How do you solve a problem like millennials?
The millennial generation is the largest in U.S. history, yet to many employers and retailers the wants and needs of the first generation to come of age in the internet era remain inscrutable.
As millennials approach their peak shopping and working years, authors and researchers have worked to glean as much information as possible about what makes members of the largest shopping demographic in the United States tick.
No matter where you look for insights into the millennial mindset, you’re bound to find variations of the same conclusion: millennials value convenience, flexibility, and value. That’s why it’s no surprise that millennials are crazy for gift cards. Here are 3 ways that your gift card program can win the hearts and minds of young consumers.
1. Phone is Where the Heart Is
It’s not altogether surprising that the first generation to grow up in the age of ubiquitous cell phone use loves their phones. A recent Blackhawk Engagement Solutions Study found that 89% of millennials use cell phones to access the internet, making cell phones a more popular means of web browsing than laptops, tablets, or desktop computers. Over half of millennials say they use their phone to compare prices while shopping in brick and mortar stores, and 25% of millennials say they use their phone to make at least one purchase daily.
That means it’s more important than ever for your gift card program to go digital. Mobile devices are rapidly becoming digital wallets for the millennials wielding them, and making gift cards as easy to use as possible across mobile and digital channels will help you delight millennial shoppers today and prepare your gift card program for long-term success in an increasingly digital future.
2. Social Butterflies
Millennials learn more about new products, sales, and shopping news on social media than through any other channel. 55% of millennials surveyed identified social media as a key driver for learning about products and services, making social media a considerably more efficient way to get in front of millennial shoppers than traditional marketing mediums like television (35%), newspapers (20%), and radio (12%).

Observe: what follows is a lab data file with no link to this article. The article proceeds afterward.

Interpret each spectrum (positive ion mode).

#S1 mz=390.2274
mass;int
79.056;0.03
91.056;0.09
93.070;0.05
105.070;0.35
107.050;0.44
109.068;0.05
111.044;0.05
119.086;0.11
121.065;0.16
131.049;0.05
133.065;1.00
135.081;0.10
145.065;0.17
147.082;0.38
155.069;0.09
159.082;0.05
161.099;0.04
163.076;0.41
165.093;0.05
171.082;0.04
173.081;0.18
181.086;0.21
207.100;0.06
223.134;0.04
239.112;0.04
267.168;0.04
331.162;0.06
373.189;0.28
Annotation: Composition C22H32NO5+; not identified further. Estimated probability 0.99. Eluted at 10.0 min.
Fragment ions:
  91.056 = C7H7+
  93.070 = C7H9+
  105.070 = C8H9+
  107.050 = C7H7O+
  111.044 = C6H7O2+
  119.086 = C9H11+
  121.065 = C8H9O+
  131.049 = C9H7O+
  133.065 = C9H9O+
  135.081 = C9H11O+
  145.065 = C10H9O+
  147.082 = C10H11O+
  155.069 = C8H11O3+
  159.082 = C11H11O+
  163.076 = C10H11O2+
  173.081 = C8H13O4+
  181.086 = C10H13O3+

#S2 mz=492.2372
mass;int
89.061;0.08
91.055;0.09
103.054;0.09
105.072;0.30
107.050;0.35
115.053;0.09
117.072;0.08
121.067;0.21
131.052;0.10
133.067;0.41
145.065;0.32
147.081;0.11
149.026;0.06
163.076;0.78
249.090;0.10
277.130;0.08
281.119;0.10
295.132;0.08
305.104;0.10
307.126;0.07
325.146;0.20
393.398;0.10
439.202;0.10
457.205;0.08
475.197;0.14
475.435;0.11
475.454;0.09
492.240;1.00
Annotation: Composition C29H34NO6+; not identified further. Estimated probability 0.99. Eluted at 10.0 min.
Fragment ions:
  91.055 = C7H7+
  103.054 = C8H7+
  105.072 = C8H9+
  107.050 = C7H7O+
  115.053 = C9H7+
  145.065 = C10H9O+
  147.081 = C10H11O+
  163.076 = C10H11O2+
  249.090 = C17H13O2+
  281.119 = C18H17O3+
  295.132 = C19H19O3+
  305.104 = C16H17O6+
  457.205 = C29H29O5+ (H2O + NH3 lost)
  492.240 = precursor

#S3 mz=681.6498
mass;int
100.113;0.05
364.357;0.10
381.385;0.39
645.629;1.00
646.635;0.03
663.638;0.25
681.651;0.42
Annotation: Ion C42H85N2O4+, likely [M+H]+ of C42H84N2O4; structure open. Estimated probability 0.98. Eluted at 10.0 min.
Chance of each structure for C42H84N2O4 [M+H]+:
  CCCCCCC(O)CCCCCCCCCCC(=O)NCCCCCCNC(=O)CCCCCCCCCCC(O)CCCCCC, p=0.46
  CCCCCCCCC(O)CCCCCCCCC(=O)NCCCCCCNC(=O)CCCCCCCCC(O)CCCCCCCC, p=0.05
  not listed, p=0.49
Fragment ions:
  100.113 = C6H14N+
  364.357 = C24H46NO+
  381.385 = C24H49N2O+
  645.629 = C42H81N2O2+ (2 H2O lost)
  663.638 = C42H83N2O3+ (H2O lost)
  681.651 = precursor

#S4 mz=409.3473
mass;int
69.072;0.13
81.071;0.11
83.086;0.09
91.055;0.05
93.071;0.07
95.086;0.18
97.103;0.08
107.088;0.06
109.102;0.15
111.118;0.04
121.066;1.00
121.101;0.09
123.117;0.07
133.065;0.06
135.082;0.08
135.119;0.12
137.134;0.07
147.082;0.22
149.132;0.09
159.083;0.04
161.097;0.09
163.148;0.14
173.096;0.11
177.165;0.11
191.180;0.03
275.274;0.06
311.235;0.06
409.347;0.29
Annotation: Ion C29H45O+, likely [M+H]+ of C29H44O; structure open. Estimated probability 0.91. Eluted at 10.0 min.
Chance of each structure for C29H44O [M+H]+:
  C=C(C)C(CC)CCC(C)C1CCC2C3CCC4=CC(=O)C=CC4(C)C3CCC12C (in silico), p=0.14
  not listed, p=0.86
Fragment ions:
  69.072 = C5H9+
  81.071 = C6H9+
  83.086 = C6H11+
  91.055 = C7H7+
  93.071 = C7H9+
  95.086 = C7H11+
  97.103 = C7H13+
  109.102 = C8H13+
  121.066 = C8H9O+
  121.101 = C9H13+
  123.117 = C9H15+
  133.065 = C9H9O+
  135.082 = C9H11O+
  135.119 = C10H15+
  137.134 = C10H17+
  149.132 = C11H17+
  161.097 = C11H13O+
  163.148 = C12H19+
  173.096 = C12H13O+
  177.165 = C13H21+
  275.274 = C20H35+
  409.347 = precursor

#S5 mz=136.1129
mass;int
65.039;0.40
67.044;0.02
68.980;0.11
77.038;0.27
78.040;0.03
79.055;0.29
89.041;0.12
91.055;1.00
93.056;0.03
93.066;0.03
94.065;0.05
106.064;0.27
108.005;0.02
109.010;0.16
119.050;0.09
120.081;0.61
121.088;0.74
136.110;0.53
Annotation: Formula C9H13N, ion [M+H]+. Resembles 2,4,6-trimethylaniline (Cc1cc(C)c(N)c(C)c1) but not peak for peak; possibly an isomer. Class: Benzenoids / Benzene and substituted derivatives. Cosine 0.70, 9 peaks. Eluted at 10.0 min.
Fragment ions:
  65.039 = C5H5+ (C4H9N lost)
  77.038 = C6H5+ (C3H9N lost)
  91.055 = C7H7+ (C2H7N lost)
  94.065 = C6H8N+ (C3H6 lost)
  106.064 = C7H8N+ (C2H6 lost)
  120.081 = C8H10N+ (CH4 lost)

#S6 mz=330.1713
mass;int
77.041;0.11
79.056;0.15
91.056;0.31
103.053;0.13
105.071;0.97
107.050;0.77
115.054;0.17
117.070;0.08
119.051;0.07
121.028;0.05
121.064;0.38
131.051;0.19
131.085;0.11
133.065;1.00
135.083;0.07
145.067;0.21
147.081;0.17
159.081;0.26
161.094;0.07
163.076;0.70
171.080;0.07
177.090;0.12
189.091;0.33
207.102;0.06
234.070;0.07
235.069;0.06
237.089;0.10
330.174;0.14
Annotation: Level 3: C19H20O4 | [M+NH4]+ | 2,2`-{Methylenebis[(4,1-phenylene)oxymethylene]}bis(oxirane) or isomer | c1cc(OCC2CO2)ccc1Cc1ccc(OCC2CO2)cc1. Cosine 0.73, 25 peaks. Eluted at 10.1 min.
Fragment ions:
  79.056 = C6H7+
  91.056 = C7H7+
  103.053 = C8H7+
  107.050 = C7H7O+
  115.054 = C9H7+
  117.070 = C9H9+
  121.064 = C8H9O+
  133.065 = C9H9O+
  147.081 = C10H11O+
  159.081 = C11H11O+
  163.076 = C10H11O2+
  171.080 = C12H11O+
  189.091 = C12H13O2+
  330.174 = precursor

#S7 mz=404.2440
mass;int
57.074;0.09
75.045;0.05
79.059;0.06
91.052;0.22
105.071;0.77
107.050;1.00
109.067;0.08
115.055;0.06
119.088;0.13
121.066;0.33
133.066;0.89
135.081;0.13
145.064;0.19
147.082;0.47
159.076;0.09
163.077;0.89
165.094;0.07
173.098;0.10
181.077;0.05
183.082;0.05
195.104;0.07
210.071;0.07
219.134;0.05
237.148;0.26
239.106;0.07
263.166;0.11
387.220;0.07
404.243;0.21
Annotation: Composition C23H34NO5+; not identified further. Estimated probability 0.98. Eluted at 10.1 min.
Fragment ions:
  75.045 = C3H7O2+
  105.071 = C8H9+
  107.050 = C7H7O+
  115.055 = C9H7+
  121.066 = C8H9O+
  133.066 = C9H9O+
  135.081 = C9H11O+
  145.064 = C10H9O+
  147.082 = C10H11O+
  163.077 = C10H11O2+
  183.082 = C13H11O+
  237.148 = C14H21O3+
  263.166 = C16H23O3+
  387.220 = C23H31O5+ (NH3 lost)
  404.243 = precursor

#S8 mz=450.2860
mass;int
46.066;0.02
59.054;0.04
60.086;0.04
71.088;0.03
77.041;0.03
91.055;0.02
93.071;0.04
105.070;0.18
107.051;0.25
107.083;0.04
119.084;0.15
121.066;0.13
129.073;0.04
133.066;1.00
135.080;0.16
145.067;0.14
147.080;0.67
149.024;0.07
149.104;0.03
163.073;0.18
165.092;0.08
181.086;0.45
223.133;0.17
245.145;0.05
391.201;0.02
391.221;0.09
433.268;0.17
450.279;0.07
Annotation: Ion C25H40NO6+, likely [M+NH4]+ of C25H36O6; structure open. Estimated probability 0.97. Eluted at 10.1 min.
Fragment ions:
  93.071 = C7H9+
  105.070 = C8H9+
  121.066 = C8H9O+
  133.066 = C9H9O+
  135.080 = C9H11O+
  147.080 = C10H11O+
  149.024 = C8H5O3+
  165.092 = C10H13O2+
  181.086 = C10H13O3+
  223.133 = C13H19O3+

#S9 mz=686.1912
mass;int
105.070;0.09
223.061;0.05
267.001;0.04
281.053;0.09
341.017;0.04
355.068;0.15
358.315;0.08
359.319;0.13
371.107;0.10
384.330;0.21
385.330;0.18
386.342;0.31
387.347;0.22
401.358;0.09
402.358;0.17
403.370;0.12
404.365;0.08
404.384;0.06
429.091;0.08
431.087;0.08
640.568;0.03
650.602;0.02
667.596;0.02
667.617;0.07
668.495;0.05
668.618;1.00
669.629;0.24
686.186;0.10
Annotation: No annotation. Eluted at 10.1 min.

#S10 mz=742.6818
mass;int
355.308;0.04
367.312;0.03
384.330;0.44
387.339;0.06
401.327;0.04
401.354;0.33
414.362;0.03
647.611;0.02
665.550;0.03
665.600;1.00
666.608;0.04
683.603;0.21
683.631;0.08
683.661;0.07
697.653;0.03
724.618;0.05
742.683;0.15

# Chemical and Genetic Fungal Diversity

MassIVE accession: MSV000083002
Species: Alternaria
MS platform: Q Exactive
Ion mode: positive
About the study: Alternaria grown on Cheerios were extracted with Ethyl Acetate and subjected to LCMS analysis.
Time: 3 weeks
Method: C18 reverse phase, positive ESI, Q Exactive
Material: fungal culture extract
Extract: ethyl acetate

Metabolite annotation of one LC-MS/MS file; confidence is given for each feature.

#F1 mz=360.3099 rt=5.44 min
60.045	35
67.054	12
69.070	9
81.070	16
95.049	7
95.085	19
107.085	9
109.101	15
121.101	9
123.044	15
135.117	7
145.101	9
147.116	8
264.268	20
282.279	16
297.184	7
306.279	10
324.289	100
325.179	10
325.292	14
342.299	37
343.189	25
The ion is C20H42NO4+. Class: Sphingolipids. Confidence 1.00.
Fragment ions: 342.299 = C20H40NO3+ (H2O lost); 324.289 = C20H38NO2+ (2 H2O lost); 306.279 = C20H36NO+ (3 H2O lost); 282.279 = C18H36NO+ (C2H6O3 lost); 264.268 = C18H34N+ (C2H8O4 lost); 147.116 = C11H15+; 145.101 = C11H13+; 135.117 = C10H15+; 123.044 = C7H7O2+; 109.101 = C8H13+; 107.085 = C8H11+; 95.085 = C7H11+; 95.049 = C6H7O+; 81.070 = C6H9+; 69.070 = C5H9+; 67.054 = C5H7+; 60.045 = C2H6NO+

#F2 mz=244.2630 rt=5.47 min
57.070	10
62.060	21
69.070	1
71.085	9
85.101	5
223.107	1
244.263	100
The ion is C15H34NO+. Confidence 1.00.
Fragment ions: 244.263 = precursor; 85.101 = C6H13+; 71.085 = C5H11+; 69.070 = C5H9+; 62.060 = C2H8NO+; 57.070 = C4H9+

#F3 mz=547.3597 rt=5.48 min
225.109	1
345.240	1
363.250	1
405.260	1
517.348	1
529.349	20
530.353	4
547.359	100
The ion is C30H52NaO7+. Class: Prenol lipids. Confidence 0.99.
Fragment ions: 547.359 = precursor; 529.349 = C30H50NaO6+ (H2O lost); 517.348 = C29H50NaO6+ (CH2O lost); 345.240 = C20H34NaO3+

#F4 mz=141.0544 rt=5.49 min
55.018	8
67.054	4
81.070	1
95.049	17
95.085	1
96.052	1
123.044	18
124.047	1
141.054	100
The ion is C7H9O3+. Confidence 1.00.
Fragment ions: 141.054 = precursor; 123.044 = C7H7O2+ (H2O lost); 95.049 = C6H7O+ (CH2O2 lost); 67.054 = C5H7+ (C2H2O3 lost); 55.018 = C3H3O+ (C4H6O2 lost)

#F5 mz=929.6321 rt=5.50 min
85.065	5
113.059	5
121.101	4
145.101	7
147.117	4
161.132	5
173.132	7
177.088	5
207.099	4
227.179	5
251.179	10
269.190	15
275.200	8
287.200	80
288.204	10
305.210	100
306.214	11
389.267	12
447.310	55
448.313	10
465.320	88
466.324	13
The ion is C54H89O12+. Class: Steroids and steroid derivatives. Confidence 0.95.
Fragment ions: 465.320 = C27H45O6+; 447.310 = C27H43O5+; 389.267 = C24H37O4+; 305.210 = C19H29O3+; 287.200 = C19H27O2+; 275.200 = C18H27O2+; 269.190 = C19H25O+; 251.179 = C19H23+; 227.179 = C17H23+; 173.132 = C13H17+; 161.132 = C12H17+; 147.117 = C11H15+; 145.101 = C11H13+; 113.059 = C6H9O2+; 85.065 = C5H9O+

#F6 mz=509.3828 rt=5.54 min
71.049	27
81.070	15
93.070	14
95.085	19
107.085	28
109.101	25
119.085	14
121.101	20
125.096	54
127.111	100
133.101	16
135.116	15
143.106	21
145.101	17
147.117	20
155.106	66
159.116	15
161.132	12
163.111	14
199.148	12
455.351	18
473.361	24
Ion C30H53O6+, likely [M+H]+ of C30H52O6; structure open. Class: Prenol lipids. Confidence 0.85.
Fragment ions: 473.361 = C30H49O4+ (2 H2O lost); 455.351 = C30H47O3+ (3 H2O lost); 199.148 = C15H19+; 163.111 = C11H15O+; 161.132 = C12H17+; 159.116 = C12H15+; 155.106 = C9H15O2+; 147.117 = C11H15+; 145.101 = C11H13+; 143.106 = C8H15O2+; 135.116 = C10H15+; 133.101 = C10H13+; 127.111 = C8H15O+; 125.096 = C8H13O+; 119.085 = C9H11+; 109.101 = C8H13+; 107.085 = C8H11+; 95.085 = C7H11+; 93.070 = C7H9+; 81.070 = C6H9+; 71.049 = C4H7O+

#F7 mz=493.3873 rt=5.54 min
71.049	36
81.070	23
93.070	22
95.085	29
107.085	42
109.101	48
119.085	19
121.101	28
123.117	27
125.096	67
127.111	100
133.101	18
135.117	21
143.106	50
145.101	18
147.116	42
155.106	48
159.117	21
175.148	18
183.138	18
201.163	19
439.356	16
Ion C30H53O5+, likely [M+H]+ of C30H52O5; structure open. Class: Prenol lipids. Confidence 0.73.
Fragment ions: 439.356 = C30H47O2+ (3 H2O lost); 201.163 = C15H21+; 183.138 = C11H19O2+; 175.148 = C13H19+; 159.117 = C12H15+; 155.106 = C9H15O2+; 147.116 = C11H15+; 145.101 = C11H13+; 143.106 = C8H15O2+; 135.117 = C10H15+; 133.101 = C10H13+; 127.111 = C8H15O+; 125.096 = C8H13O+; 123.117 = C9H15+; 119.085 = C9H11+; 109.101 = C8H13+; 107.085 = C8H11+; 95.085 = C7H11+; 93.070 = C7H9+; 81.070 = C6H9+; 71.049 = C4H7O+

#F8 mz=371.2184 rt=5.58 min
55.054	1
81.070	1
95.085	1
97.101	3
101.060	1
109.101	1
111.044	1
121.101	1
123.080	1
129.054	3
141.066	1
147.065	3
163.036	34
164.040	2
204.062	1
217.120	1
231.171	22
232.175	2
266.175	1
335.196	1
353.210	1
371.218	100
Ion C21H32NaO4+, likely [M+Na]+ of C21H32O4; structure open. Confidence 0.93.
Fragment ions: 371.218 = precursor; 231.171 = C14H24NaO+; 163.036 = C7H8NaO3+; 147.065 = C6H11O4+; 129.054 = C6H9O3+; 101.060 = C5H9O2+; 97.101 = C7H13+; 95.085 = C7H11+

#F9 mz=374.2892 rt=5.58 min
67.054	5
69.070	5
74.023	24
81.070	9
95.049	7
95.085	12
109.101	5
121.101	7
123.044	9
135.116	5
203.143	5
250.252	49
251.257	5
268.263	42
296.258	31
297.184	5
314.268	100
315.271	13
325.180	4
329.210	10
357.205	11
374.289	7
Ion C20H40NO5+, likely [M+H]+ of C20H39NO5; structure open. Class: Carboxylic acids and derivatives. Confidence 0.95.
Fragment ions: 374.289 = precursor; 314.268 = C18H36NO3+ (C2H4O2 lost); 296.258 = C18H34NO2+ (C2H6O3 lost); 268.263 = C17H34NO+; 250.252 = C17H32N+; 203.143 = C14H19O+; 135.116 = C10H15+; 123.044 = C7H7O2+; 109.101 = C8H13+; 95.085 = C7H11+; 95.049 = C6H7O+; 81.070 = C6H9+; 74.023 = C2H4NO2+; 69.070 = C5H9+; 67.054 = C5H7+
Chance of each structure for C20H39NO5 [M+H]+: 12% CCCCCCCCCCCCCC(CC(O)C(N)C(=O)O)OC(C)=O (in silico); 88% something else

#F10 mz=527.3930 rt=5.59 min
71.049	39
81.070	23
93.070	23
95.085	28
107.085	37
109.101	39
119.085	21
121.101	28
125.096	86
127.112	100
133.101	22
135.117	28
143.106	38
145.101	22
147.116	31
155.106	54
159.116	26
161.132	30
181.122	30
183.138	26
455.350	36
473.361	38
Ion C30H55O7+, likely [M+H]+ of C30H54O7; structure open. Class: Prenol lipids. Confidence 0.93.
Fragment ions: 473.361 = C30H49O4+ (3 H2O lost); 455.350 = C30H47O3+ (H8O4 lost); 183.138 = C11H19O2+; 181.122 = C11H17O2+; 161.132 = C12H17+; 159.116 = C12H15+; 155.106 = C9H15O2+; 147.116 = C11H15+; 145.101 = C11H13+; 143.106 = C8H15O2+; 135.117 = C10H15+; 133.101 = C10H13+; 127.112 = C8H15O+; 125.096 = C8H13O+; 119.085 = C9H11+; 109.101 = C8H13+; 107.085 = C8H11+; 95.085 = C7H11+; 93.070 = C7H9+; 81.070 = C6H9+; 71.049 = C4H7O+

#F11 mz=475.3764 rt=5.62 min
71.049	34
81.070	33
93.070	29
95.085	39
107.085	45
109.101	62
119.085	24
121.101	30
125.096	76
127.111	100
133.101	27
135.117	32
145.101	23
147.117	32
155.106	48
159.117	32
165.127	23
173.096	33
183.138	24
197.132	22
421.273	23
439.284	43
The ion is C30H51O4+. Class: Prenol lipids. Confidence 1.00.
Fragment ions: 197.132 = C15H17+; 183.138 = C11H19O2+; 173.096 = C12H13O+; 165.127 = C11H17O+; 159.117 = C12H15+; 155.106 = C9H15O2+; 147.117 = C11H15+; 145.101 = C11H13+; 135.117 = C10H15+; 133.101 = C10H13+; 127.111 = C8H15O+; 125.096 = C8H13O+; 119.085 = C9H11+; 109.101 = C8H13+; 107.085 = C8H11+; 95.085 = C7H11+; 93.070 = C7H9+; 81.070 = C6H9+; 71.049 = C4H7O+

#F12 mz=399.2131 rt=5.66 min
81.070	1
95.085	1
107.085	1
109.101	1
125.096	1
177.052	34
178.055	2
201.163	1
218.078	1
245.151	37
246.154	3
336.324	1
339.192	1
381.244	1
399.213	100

Free to use and inexpensive to promote, social media sites like Facebook and Twitter should already be part of your business’s marketing strategy. Experienced social media users know about the 80/20 rule, which recommends dedicating just 20% of your company’s social media posts to sales-oriented calls to action, and the other 80% to interesting, “shareable” content. If you’re looking for an easy way to drum up some interest in your gift card program, consider focusing some of your more promotional posts on gifts cards - after all, the generation that is most interested in social media shopping is the same one that would rather receive a gift card than cash.
3. Loyalty Royalty
Millennials love loyalty programs. Almost 70% of millennials belong to a retail loyalty program, and 70% of those who currently belong to a loyalty program feel positively about the value they receive from it. Starbucks has made the retail world take notice with its app, which allows users to load funds into the app to pay for coffee and rewards spending with special offers and free cups of coffee. Put simply, Starbucks has gamified spending; by buying coffee, users accumulate points, and by accumulating enough points, users can acquire free coffee. By making each purchase a step towards an additional, free reward, a loyalty program has the potential to make the act of spending money feel like a means of earning value down the line.
With well over $1 billion in customer money currently loaded into the Starbucks app, Starbucks seems poised to keep a leg up on the coffee competition, but you don’t need a fancy app to leverage millennials’ fondness for rewards programs. How you use loyalty programs to fuel your gift card program depends upon your business model and the resources available to you, but one thing’s for sure: millennials value companies that reward their spending, and gift cards are an ideal way for a company to scratch that particular itch.
As challenging as marketing to a new generation of consumers can be, the benefits of understanding the needs of millennials can’t be overstated. We hope these tips help you get the most out of your gift card program, and feel free to get in touch if you have any questions!
How can a gift card program improve cash flow?
How do regulations affect my company’s gift card program?
What are the latest technological advancements in the prepaid industry?
These are the kinds of questions that we’ve heard time and time again from business owners. If medium-size businesses are under served by gift card processors (and they are - that’s why we founded nthCard!), medium-size businesses with questions about the prepaid industry are currently under served by industry experts and bloggers.
Few industries have grown as dramatically in recent years as the prepaid sector: a Mercator Advisory Group study found that gift card spending grew from $40 billion in 2003 to north of $100 billion in 2014. A recent study by Blackhawk Network found that gift cards accounted for a staggering ⅓ of all gifts purchased in 2015, when gift cards locked down the title of most-requested present for the 8th year running.
Yet in spite of a glowing decade for the prepaid industry, the future is shaping up to be even brighter. Millennials, America’s largest shopping demographic, love gift cards: a 2013 survey found that 89% of millennials wanted to receive a gift card, while 88% expected to give one as a gift. With digital gift card sales growing rapidly and nearly three-quarters of shoppers aged 18-24 expressing a preference for storing gift cards on their phone, the future is sure to bring big changes to the prepaid market.
As the gift card industry continues to evolve, it’s more important than ever for businesses to be able to find the answers they need online. We look forward to providing solutions, success stories, and industry insights in future posts, and hope you will get in touch if you have any questions about the world of prepaid cards - we would love to hear from you!